It’s like “tight” or “microfiber.”
Finally in 2018, I was able to get some clarity on the elusive definition of “open.”
After taking the FRC seminar, I attended my 3rd course, which was the first annual FRC Summit back in Portland.
That weekend I learned the concept of workspace. (If you take their online courses you’ll see me ask a question about fractals in the video.)
Workspace is the amount of space you have in each joint.
Dr. Chivers uses the analogy of having either a shot glass or a salad bowl.
If there is only a shot glass amount of space in a joint, such as the hip, then there will be less time before the femur and pelvis hit each other than if there is a salad bowl amount of space.
When that joint runs out of space, as we are attempting a position that involves multiple joints, the body doesn’t just stop moving towards that end position; it figures out a way to get the space from somewhere else.
Less than optimal structures like knees, lower back and elbows usually fill in the gaps.
Doing this once you might be fine, but repeating movements with the wrong structures over decades results in a different outcome.
We see an example of this with “butt winking.”
A butt wink is when a person attempts to lower into a squat (bring their knees to their chest) but prematurely rounds the lumbar spine before they get to the bottom.
Compare this to when a hunter-gatherer or child squats: eventually you will see the lumbar round and the pelvis posteriorly tilt BUT it’s at the end, not on the way.
One of the reasons the back can start to flex too early is because space runs out in the hip joint.
See how this applies to the many forward bends we do in the beginning of primary series?
If a student shows up with joints that have limited workspace, will it do them any benefit to add more postures without addressing the true limiting factor?
It didn’t work for me.
I should point out that just having enough workspace for what you want to do with your body is not enough.
You also need control of the workspace.
We’ve all seen the hyper mobile yoga practitioner who is so "open" that she/he can easily be put into any position.
In this case they have a lot of workspace but they don’t have strength, a different limiting factor.
Each student’s limiting factor is going to be different, which is why for growth each person's physical capacity must be assessed on an individual basis.
We may all be practicing Ashtanga Yoga, but we aren’t all facing on the same limiting factor.
The Road Less Travelled
People practice yoga for different reasons.
Many people are fine with less demanding postures and can have an experience of breath and moving in silence without homework like FRC.
For myself I did want growth and to overcome my limiting factors.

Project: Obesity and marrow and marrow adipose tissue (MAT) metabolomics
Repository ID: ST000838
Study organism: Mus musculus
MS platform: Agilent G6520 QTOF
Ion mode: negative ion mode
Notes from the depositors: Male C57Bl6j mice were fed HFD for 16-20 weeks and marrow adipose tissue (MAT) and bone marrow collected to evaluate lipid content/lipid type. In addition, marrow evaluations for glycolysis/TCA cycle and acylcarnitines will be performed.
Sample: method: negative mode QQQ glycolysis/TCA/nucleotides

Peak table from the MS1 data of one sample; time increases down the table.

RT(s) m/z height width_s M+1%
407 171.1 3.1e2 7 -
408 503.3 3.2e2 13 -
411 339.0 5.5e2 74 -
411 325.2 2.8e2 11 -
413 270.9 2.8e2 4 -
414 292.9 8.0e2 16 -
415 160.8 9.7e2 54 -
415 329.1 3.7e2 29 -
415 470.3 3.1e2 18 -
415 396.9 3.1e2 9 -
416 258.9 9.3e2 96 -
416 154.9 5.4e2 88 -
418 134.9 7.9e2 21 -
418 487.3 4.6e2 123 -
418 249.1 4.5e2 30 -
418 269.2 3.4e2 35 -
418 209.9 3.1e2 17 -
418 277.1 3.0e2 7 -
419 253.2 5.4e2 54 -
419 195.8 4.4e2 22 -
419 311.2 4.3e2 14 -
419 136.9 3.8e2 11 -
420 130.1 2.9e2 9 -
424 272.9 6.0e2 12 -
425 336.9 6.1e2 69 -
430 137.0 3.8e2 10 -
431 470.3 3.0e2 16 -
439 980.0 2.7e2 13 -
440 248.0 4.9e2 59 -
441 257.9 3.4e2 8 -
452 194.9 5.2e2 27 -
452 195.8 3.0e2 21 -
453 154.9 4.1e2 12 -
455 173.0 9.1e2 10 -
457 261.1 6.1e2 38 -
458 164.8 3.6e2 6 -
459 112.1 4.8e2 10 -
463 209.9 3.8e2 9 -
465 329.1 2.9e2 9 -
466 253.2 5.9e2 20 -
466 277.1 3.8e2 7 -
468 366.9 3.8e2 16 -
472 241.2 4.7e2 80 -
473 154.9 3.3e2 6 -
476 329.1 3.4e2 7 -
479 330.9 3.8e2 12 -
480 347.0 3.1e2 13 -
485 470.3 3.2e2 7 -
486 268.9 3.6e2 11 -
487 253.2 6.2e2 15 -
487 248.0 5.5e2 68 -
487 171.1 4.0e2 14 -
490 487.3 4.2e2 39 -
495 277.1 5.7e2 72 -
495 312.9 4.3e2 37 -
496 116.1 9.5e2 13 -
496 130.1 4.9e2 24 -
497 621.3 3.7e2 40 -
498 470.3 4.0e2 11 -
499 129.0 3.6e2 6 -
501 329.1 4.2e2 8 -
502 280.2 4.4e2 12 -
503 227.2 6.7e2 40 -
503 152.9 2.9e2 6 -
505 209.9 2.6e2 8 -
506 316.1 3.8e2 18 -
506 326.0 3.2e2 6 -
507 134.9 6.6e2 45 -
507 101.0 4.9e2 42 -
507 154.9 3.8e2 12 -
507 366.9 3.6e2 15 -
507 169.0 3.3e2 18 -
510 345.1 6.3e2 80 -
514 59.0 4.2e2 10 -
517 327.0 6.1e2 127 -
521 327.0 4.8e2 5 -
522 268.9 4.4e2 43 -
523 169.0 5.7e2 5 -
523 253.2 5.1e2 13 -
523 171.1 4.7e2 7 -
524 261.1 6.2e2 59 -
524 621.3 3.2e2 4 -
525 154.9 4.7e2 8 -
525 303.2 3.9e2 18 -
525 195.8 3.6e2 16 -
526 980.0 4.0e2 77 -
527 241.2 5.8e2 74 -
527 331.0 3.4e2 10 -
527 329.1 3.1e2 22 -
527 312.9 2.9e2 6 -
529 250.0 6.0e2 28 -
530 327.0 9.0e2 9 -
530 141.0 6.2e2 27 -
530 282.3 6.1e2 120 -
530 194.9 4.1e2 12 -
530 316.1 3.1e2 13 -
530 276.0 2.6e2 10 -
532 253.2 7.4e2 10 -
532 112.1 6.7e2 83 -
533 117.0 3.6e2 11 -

I want to see what is on the other side of not quitting so I learned what was necessary and did what I had to.
After building my workspace I returned to Mysore for a 5th season when something completely unexpected happened.
I still couldn't do Dwi Pada without exploding as my legs flew over my head but it was definitely improving and most important my knee pain & all other injuries were gone.
The first led primary class I got about 3/4 of the way through when I realized something.
I hadn't modified any of the asanas.
Could I do the whole primary without any modifications?
In 13 years I had never done that. I focused inwards.
The hardest asana for me was Garbha Pindasana which I'd hurt my knee in previously a couple years back.
Sharath counted us through and I did it.
Then all the way to the end.
No one in the room knew but me. That was a sweet moment. So many years, so many obstacles and so much practice to get there.
I’d addressed my limiting factors that kept getting holding me back.
But my work wasn't finished. It never will be. A new limiting factor was revealing itself and there was more to learn.
When I returned back to Canada I quit doing FRC.
How come? I found something better. I'll share what that is in the next post.
But first you may be asking what the secret is to learning any asana?
Order of Operations
“If there are structural and/or physiological limitations in the joints involved in the skill, the process of motor learning CANNOT happen to the fullest extent. It really is that simple. Skill acquisition is not about grooving repeatable symbolic representations of the “skill”. It is about building physical capacity first and then the coaching and technical applications of skill based cognitive learning can aid in the acquisition process. - Dr Chivers. FRC
The chaos of the online world.
All the information at once and extremely confusing.
I needed someone like the FRC guys to tell me where to focus first.
What steps to take in what order.
Their order of operations is
Build physical capacity first.
1. Assess each joint's capability (using the CARS framework)
2. Determine what the limiting factor is for the activity you want to do - here we are looking for whether it's structural as in hip anatomy, a pathology (see a doctor), neurological (nervous system) or capsular.
Learn the skill.
It's really that simple.
This post is the second in my Strong Foundations email series. To start from the beginning click here